The skunks and raccoons that live in our neighborhood are harder for me to photograph, as they generally come out at night. But we know they are there. The telltale smell a skunk sometimes lingers in the early morning air. Raccoons are most often visible on garbage collections days - as they like to tear open garbage bags that have been set out on the curb- especially if they can smell barbecued chicken bones. We also have groundhogs and mice in the field nearby.

Sometimes the groundhogs, squirrels and rabbits end up being hit by a car. But if they do, they don't usually stay on the road long - scavenger birds (like crows) usually eat them up quickly.

All these animals live in our midst. They live among us - or is this really their home - and we live among them?!

Wednesday, April 22, 2009

Rhubarb Crisp

Rhubarb time is almost here again. Rhubarb - the first fruit of the year's harvest - is usually ready to be picked in late May or June. Today I noticed it was beginning to sprout...

Once it starts, it moves quickly! Yesterday there were no sprouts visible.

Just the other day I was going through my freezer, looking for frozen fruit I may have tucked away last summer. I came across a container of frozen rhubarb... and some frozen strawberries from last summer's harvest...

I decided to make rhubarb crisp. I keep a container of crumb topping in my fridge - so that fruit crisp is never a lot of extra work.

I see the orange container is almost empty. When I make my next batch, I should write down what I put into my crisp topping and share it. I never make it exactly the same way twice!

Rather than use the yummy strawberries in the crisp, I added half a cup of freezer strawberry jam. No need to add sugar to the rhubarb now.

I warmed the fruit in the microwave, sprinkled the crumb topping over it all - and baked it at 350 degrees Fahrenheit (175 degrees Celsius) for 45 minutes in a conventional oven ... till it looked brown on top and smelled wonderful.

Here it is - my fresh, warm rhubarb-strawberry crisp...

It probably won't last long!

Tuesday, April 21, 2009

Walking the Narrow Path

Many of us - perhaps all of us - walk the narrow path between the life our our dreams and the life we need to live in order to survive (which often involves a job we would rather not get up and go to every day). Many of us want a little more - and some even a lot more - than to merely survive!

When I was working full time as a teacher, marking papers in the evenings, I used to envy those who walked away from their job at 5 - or even more, those with the courage to step out of the workaday world - to become artists, writers or actors - jobs that usually don't have a regular salary.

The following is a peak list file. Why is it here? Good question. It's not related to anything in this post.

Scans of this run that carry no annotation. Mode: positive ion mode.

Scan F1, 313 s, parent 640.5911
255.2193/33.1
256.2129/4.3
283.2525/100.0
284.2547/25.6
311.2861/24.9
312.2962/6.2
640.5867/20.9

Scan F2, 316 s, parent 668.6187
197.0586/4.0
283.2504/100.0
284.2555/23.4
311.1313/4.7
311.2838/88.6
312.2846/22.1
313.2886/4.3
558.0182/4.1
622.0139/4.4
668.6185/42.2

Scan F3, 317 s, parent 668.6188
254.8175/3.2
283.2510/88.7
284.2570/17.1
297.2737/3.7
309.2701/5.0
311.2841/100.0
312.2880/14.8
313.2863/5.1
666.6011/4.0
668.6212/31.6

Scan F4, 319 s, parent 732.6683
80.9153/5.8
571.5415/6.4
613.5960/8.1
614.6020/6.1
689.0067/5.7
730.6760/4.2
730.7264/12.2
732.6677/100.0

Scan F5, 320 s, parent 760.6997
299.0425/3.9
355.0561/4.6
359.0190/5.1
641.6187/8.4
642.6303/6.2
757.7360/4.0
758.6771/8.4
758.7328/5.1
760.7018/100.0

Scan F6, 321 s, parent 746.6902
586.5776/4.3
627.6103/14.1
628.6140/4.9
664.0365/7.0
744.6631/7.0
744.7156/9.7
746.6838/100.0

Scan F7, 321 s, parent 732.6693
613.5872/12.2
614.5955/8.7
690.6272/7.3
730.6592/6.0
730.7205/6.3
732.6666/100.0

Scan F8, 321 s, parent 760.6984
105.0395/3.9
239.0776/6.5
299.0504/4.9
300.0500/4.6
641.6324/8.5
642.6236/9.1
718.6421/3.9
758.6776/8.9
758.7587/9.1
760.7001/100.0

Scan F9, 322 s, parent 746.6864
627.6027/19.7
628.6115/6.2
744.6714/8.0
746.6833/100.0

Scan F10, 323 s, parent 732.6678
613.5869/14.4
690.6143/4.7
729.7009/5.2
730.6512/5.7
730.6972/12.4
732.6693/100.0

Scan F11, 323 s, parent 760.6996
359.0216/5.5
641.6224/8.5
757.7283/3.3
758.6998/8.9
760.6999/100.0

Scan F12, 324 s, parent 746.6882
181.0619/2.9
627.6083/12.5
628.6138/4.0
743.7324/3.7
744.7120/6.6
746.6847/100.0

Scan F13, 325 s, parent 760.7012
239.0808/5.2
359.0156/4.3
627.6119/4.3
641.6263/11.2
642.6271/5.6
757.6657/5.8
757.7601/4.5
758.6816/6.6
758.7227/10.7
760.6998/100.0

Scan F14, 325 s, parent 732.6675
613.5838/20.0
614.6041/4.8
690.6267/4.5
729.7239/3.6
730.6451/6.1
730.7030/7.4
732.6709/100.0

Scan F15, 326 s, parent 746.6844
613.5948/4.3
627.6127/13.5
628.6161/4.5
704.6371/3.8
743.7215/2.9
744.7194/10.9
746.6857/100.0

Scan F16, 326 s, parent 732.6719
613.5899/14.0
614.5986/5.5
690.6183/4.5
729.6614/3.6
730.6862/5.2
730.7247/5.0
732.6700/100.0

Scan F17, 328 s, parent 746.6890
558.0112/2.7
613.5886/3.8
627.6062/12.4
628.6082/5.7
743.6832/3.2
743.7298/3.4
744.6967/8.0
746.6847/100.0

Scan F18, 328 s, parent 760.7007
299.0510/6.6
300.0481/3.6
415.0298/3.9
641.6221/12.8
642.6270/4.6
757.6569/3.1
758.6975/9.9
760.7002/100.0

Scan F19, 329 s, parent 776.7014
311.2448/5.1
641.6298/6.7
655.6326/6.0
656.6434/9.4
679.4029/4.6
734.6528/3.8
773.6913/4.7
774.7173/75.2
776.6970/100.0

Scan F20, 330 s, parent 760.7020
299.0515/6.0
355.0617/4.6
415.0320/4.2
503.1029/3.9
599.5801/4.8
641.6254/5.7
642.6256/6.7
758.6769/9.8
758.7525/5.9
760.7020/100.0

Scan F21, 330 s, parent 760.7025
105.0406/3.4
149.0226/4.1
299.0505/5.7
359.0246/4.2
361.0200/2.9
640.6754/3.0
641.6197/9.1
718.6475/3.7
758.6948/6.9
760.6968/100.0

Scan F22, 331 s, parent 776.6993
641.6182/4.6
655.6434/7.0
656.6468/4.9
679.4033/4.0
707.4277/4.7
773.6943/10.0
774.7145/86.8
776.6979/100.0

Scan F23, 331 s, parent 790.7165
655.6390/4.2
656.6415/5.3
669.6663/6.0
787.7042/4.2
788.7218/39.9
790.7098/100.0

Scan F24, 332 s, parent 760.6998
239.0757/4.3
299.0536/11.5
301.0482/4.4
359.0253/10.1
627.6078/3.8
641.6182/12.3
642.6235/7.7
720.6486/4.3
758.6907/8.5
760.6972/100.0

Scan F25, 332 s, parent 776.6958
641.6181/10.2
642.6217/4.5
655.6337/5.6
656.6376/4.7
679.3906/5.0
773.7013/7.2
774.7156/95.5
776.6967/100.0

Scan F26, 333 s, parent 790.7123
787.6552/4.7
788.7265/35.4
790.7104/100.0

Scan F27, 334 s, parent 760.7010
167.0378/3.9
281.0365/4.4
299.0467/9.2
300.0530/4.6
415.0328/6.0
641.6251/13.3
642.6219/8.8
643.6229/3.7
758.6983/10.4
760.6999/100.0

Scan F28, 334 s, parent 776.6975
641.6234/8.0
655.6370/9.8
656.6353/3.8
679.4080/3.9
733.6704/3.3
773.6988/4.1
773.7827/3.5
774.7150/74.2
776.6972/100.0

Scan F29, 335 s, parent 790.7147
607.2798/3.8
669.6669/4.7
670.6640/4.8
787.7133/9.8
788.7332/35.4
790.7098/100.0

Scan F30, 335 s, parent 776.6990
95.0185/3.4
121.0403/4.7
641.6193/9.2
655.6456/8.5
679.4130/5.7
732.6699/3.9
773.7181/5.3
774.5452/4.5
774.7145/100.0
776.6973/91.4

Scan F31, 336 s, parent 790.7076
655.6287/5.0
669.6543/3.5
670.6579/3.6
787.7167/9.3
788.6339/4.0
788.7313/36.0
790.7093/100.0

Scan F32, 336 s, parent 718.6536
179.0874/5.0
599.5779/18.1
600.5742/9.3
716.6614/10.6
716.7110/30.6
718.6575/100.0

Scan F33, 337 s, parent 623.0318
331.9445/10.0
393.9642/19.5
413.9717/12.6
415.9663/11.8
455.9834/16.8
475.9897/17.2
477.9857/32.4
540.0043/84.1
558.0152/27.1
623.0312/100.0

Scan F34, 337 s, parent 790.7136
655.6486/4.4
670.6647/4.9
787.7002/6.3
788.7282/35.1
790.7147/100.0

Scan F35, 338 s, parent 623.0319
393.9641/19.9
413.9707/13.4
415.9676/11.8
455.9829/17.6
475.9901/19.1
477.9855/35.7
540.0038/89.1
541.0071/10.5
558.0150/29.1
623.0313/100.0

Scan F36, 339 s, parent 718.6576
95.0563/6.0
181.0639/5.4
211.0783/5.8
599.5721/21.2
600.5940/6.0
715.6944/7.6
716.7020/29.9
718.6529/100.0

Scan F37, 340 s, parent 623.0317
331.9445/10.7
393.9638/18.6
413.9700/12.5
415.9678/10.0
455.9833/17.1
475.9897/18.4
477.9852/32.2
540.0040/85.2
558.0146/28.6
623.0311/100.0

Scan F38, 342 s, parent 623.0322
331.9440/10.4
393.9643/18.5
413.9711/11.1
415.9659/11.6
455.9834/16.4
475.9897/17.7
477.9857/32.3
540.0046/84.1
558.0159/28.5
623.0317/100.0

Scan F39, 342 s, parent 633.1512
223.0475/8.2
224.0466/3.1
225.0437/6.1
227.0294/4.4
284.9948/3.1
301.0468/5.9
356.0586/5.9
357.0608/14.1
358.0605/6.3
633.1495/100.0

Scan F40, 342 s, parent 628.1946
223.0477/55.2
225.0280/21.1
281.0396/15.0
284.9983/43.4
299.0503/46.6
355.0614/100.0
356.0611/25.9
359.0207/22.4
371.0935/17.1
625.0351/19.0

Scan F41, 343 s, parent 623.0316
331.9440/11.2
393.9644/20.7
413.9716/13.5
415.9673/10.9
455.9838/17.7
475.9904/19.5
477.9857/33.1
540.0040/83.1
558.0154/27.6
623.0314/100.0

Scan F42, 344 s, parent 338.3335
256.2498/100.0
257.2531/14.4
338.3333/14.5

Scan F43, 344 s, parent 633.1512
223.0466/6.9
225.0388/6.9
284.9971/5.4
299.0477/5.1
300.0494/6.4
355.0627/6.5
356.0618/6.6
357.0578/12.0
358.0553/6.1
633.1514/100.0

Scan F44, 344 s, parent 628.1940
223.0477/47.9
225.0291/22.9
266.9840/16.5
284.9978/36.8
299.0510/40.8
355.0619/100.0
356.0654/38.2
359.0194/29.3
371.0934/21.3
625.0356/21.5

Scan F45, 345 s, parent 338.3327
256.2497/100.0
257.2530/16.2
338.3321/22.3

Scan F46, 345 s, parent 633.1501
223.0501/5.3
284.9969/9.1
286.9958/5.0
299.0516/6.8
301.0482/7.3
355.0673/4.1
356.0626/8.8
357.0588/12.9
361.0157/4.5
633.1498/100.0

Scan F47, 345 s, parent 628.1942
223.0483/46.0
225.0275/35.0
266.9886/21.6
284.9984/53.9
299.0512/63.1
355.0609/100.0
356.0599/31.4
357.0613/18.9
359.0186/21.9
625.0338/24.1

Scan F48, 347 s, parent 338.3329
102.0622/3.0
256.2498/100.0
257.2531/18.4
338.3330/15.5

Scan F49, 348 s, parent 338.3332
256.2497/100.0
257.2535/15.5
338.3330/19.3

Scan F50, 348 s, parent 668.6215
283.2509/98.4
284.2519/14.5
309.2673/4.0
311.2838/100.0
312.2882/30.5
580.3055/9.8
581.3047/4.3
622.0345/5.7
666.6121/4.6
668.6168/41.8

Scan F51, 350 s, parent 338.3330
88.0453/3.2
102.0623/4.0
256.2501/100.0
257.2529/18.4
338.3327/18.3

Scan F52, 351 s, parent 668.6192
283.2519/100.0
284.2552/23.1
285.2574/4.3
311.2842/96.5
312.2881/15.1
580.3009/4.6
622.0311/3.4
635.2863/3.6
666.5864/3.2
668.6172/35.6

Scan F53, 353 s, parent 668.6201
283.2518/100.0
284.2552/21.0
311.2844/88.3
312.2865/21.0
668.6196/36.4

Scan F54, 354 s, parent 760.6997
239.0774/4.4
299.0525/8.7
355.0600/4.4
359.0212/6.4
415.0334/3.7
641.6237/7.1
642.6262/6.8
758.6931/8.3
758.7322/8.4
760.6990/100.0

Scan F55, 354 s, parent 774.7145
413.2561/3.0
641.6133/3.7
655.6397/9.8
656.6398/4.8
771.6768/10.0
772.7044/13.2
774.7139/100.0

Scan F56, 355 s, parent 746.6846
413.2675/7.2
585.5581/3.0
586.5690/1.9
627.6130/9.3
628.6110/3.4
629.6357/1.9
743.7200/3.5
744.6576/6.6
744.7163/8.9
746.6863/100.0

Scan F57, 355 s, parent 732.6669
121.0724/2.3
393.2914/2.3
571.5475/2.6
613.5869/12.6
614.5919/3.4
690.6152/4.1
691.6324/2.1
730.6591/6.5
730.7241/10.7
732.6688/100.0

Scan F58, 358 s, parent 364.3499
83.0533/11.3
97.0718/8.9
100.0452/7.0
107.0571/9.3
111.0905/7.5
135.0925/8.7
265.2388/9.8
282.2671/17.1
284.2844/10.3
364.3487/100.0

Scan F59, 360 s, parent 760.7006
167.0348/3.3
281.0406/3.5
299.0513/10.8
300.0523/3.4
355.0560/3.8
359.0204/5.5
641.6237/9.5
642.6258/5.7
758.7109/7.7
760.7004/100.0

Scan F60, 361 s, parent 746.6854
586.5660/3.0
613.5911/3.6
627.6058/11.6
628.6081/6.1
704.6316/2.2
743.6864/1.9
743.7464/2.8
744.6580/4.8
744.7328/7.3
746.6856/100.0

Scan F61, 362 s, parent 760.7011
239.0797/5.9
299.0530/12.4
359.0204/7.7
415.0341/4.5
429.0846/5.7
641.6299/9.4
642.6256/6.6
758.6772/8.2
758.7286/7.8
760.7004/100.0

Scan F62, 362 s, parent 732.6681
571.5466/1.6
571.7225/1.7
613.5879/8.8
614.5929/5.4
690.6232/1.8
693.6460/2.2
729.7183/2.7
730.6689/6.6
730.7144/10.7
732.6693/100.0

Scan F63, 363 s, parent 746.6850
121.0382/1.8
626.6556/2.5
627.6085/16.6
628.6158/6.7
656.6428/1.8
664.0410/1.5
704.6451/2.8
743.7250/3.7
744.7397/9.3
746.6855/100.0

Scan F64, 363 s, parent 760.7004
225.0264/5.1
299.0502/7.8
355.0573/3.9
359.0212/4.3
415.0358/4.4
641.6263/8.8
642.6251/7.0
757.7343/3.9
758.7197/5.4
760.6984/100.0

I read how Stephen King, for example, worked as an English teacher to support his family, even though he wanted to be a writer (He tells his fascinating life story in his book, On Writing). He saw sadly that after teaching all day, marking till 9 or 10, attending parent-teacher conferences, staff meetings - and other events that gobbled up his after-school hours, he had no energy left for the writing. His dream of being a writer would be over if he continued to teach.

Fortunately one of the novels he had written before his teaching job sold - and he could get back to the career of his dreams.

But not all wannabe-writers succeed as spectacularly as Stephen King did. I met one who had left her government job to write full time. She spoke in glowing terms about the dream that had driven her to leave her routine day-job - but then she commented bitterly that she would be earning a lot more if she were still there. There are no guarantees when you step out to "live the dream."

I have been playing the song "I HOPE YOU DANCE" recently - as I dance around the room folding laundry or vacuuming! It is my inner prayer for myself - for my children - and for all who crave a career that satisfies.

As I look back at my own writing dream, I see that it was one of several dreams that were all important to me. My writing dream shared my life with the dreams of being a parent and putting down roots in a home surrounded by trees.

Discovering my dream - my numerous dreams, in fact - and then trying to live them - has been a narrow path with many twists and turns, and moments of self-doubt: who do I think I am that I can actually achieve this? What are my chances of success?

But we dreamers keep plugging along... The alternative - a sense of missing out on life's larger purpose - would be denying who we really are.

Monday, April 20, 2009

Bring On the Coffee!

I have two "addictions" - chocolate and coffee.

Every morning begins with a few cups of hot coffee with lots of warm milk.